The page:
The shells rattled and clattered as they fell onto the deck of the rusted fishing boat. It sounded eerily similar to a child emptying their toy box in an angry frenzy. “Nothing,” said the fisherman. “Absolutely nothing today.”
One by one he lifted each of the whelk traps out of the water, opened the latch on the bottom, and shook the contents into a large crate. His first mate was standing by with a fist full of cod guts ready to re-bait the trap. Then with the sweep of one hand he picked out the contents worth keeping, and discarded the rest back into the belly of Dublin Bay.
Mack and Eddie have been fishing in Ireland for over twenty years, and they say this has been one of the worst years to date. The summer never came, and the lobster they relied on as their bread and butter, have been over-fished by men with little regard for others or the ecosystem.
The diet of the working day is Nescafe and cigarettes, L&M for Mack and rollies for Eddie. Both of them attested that they enjoyed a hearty bowl of Wheetabix at 5:30am, and that was all they needed. Lunch would slow them down, and the sea demanded their entire attention.
Emptying and refilling the whelk traps, almost 200 in total, took about 4 hours. When they moved onto the lobster pots, Mack spotted a large boat in the direction of Bray head. “Ivan has been here already,” he said. “Greed personified.”
It is illegal in Ireland to take the contents of someone else’s traps, however, taking any action against them requires photographic proof. For a small independent fisherman like Mack, with one boat and a varying schedule, that is impossible to obtain.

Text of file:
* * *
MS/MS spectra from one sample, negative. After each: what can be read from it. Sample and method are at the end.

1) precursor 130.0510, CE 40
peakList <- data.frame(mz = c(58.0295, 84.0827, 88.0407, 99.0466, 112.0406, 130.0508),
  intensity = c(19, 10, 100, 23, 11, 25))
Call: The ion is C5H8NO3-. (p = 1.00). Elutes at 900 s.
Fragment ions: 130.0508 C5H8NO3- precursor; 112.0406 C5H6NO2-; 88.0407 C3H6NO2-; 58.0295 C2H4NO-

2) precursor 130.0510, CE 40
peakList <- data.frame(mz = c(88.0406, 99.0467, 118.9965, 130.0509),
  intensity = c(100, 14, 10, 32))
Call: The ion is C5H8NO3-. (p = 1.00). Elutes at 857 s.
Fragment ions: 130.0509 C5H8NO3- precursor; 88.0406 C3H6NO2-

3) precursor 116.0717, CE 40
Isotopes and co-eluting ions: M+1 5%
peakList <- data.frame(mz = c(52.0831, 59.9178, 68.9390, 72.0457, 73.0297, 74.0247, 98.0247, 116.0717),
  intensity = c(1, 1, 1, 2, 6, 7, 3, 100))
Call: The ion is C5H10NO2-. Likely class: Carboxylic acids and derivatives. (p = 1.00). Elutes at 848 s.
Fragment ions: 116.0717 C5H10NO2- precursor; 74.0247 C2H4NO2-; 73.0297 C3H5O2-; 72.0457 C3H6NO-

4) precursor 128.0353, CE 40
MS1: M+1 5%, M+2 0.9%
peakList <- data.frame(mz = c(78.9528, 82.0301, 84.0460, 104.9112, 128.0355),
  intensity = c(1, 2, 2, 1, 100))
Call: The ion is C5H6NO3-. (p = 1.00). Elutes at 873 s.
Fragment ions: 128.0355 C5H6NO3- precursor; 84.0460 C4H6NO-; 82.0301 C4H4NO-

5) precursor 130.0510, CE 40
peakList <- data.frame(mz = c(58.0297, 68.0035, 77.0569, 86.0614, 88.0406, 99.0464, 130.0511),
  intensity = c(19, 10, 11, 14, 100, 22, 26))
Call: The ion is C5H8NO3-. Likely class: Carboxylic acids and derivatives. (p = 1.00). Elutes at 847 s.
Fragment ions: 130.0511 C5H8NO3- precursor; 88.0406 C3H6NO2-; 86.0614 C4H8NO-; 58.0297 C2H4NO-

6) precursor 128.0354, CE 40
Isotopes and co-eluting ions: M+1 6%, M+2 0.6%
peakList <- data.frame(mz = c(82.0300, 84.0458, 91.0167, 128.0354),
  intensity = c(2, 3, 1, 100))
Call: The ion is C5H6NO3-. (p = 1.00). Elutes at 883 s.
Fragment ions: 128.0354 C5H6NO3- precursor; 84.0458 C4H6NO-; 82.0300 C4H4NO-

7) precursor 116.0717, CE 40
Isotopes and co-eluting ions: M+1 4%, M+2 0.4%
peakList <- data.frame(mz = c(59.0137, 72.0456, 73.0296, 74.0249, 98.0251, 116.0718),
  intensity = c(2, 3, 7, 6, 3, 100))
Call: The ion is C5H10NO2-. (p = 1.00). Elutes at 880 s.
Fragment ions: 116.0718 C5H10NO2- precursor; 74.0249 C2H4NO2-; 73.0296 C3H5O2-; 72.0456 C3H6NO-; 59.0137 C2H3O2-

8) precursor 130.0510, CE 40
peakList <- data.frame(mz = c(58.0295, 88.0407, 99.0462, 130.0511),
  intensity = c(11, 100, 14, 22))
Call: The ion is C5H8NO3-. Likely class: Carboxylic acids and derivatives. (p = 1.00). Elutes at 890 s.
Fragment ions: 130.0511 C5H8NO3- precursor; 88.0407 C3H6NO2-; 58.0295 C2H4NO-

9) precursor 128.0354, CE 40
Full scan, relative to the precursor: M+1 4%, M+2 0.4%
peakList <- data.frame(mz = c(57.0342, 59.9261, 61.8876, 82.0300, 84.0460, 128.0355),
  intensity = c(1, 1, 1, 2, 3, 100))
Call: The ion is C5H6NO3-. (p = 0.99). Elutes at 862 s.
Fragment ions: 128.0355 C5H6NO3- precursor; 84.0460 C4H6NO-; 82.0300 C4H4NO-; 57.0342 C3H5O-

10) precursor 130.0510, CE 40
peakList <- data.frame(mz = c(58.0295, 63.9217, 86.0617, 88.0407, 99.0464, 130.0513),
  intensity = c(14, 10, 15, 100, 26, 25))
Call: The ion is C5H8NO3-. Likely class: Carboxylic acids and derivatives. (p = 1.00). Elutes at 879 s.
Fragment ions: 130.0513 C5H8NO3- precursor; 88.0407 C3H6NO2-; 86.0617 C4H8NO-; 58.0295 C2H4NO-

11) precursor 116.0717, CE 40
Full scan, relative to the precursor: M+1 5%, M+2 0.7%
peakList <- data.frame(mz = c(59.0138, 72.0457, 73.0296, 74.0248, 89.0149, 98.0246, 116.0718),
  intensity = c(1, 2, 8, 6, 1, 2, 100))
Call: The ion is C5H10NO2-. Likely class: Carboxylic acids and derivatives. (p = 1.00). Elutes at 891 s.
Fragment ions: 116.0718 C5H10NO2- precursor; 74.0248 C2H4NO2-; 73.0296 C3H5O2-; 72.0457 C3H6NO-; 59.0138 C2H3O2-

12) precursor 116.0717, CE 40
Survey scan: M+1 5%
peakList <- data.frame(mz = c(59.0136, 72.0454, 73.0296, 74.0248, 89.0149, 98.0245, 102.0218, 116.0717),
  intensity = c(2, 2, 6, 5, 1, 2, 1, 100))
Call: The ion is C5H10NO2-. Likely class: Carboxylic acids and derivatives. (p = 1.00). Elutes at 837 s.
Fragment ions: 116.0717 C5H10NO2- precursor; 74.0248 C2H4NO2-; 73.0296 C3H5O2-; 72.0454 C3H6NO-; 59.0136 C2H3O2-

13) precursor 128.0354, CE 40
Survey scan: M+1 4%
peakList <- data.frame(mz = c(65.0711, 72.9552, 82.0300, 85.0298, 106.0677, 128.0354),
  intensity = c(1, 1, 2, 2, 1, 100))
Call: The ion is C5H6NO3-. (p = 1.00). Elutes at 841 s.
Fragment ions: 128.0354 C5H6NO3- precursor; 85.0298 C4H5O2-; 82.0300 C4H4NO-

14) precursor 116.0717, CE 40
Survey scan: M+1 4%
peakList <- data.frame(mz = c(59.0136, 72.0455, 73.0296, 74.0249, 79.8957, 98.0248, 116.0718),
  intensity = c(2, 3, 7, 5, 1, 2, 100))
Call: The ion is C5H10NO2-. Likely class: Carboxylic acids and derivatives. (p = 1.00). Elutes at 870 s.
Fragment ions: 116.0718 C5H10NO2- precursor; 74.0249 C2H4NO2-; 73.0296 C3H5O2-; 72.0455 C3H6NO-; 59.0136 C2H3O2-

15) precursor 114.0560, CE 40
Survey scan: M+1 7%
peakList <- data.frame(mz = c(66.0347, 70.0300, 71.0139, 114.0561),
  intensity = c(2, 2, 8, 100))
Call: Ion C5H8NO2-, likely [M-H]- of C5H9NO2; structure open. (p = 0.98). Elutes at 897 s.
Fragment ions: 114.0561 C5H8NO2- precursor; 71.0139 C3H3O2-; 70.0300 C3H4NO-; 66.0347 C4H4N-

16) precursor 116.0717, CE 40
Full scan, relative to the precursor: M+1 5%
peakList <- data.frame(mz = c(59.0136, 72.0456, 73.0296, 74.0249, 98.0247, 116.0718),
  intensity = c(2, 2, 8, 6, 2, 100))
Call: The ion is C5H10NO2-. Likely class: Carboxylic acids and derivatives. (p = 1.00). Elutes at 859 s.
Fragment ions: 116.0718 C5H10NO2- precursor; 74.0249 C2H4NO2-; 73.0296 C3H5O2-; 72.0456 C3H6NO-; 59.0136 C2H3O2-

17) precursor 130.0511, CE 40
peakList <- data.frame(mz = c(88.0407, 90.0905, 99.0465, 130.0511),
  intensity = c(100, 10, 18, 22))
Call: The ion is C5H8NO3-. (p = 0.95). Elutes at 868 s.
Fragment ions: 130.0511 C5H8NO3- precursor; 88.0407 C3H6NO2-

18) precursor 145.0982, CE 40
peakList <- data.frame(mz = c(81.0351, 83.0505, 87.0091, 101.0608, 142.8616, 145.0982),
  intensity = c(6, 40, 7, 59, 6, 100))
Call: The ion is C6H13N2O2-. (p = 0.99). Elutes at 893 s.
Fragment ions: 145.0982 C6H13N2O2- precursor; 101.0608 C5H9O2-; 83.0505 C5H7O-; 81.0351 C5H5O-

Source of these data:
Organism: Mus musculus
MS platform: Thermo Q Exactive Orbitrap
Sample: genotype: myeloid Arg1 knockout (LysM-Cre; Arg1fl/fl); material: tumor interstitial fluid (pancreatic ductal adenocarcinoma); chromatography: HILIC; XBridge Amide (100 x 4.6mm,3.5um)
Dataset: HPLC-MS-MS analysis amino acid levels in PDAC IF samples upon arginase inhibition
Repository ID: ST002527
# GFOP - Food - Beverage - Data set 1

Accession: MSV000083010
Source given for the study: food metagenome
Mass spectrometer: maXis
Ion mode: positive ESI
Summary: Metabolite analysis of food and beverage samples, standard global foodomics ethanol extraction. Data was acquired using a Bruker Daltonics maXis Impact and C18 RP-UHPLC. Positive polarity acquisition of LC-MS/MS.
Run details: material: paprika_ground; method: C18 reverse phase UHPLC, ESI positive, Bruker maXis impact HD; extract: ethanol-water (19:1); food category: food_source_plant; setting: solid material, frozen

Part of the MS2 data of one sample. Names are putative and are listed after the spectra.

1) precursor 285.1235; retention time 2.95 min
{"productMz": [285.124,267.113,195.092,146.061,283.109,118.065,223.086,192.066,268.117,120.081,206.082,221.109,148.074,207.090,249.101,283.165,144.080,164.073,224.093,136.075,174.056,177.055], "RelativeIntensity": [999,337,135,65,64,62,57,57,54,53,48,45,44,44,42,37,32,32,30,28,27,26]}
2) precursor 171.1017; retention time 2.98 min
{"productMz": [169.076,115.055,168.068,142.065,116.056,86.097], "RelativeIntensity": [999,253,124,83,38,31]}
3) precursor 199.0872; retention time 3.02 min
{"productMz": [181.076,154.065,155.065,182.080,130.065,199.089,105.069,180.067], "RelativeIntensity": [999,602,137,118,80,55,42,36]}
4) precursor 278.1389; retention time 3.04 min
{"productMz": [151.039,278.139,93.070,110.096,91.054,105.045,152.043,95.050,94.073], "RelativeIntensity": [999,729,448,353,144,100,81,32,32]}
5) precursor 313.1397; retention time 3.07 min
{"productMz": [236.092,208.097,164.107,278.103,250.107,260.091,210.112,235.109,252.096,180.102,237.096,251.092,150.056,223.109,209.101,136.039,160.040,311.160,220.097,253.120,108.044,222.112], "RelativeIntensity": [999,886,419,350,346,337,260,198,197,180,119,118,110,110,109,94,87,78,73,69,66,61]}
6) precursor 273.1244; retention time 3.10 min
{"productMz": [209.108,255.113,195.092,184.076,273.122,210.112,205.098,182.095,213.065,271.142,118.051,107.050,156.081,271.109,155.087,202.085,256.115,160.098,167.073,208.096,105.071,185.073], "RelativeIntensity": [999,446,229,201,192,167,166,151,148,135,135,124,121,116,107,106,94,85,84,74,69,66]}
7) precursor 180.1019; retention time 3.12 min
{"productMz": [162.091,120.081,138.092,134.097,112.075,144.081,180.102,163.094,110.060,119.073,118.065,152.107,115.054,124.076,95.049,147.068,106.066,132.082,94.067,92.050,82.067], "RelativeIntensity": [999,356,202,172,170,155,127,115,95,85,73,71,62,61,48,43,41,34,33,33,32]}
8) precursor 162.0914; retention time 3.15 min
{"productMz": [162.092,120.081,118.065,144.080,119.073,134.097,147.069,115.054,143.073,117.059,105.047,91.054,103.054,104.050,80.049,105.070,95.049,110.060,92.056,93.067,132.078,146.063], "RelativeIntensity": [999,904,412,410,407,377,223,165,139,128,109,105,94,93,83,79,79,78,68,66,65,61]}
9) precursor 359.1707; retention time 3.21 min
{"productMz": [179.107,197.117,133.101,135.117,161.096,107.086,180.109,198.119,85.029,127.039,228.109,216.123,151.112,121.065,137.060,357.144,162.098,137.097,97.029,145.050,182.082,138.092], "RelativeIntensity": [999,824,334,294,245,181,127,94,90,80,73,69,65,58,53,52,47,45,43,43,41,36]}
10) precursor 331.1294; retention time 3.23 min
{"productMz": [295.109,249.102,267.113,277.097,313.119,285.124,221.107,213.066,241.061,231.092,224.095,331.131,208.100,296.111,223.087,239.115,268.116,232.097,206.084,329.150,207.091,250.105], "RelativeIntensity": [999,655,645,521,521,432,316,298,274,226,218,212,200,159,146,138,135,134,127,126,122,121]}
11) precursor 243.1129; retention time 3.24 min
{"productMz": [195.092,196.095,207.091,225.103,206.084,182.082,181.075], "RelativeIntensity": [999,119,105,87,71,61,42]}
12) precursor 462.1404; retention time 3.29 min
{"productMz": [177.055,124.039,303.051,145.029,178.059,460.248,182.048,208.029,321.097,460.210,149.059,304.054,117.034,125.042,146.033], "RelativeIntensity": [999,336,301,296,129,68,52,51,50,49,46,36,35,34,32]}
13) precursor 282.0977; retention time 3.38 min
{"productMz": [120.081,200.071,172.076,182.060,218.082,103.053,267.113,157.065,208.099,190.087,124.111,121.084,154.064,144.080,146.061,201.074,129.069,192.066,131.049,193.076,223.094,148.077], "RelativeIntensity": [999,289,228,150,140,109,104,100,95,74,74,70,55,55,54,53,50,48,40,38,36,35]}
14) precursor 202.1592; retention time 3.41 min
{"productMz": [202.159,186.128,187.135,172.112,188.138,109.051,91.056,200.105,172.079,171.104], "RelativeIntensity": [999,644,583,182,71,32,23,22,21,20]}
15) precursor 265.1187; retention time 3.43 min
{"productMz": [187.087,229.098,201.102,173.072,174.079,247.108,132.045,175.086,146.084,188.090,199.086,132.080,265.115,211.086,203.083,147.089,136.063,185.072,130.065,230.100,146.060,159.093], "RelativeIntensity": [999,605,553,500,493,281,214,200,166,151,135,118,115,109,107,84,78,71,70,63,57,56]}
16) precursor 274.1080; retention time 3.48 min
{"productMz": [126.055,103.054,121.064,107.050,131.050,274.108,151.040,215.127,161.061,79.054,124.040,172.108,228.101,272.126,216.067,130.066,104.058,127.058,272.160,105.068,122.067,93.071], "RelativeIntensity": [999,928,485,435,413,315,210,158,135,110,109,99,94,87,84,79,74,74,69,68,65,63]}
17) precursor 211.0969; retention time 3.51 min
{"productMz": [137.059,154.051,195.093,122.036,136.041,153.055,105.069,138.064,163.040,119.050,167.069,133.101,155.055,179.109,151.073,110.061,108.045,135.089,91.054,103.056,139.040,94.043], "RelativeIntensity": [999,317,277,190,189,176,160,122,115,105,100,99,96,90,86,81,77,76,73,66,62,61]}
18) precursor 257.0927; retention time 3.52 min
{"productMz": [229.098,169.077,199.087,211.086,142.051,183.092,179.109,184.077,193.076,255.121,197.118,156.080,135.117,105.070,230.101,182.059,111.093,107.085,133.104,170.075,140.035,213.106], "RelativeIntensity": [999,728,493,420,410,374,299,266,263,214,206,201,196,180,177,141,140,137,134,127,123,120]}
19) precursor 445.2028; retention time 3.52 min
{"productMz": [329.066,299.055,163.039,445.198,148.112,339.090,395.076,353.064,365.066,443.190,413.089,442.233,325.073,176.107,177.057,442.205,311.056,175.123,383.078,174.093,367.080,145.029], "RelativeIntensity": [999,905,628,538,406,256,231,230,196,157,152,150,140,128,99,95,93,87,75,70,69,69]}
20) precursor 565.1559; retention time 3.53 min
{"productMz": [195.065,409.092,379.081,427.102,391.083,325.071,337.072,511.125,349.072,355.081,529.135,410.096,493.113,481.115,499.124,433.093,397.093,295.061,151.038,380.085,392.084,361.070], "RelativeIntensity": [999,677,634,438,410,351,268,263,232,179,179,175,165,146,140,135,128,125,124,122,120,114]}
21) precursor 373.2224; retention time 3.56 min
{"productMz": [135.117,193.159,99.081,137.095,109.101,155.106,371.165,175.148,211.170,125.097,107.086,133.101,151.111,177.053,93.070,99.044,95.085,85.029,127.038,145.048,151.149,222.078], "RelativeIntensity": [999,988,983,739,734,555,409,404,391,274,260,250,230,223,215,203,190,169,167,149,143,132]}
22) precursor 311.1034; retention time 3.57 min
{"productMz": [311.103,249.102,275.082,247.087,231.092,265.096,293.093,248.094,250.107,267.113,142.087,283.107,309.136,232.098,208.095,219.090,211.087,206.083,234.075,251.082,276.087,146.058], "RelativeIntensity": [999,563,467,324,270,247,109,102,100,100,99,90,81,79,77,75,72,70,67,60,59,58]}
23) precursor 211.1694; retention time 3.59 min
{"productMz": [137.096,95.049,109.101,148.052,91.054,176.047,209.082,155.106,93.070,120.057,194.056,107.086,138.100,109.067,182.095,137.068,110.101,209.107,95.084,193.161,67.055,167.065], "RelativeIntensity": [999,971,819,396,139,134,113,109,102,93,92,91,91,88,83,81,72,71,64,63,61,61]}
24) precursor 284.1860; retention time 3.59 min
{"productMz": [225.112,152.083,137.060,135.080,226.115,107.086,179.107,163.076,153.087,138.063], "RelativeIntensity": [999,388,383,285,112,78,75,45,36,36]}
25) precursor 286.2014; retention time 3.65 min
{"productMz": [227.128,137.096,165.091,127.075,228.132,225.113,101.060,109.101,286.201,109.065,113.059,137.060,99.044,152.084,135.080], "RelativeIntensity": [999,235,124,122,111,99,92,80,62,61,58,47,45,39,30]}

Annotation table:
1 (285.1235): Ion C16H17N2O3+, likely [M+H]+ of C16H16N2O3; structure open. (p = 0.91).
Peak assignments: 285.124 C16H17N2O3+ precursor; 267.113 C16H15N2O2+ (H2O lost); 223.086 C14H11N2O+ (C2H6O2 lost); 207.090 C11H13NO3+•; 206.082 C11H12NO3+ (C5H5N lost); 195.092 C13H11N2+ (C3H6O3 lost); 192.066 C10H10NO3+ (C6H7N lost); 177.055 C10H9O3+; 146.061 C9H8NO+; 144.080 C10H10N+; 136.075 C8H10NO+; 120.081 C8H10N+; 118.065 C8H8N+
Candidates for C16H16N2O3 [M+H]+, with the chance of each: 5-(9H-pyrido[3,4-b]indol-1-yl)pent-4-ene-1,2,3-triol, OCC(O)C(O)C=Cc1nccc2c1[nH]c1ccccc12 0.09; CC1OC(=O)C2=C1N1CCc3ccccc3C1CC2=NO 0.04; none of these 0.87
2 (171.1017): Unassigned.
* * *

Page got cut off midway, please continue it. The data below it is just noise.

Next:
His fear was realised as he began to lift the first few traps out of the water. They were completely empty, without even a scrap of bait left. Mack said this was a sign that they were recently cleaned out.
His luck began to turn around when he made it to the second string of lobster pots. “There’s a monster,” said Mack as he pulled a 5-kilo lobster out of one trap. He estimated the lobster to be over seventy years old.
Due to the poor year, many Dublin restaurants have had to import lobsters from the west coast or Canada. Although many other fisherman, like Ivan, are having more success than Mack they are exporting their catches for a higher price. All the whelks that Mack caught today will be sent to China, but the lobsters will go to city center restaurants.
Each trap that he brought up now had at least 2 sellable lobsters inside. Mack measured the body of the smaller lobsters with a metal gauge. He threw many of them back into the water with a kiss and said, “Come back to me in a few years, and do me good.”
In order to ensure that the ecosystem is respected, it is expected that fishermen only take adult lobsters. If they take adolescents or reproducing females (identified by the eggs on their underside) then the balance of life cannot be maintained.
On the drive back to the harbour, Eddie hosed down the catch. They had 4 full boxes of whelks and close to 2 dozen lobsters. Mack estimated the lot to be worth 700Euro. It was good, but they would return in a few days.
In the silence, the clattering noise had returned. This time, however, it was not from the rattle of hollow shells. It was the sound of live lobster claws banging off each other as they fought for space. It signaled that the long days work had paid off.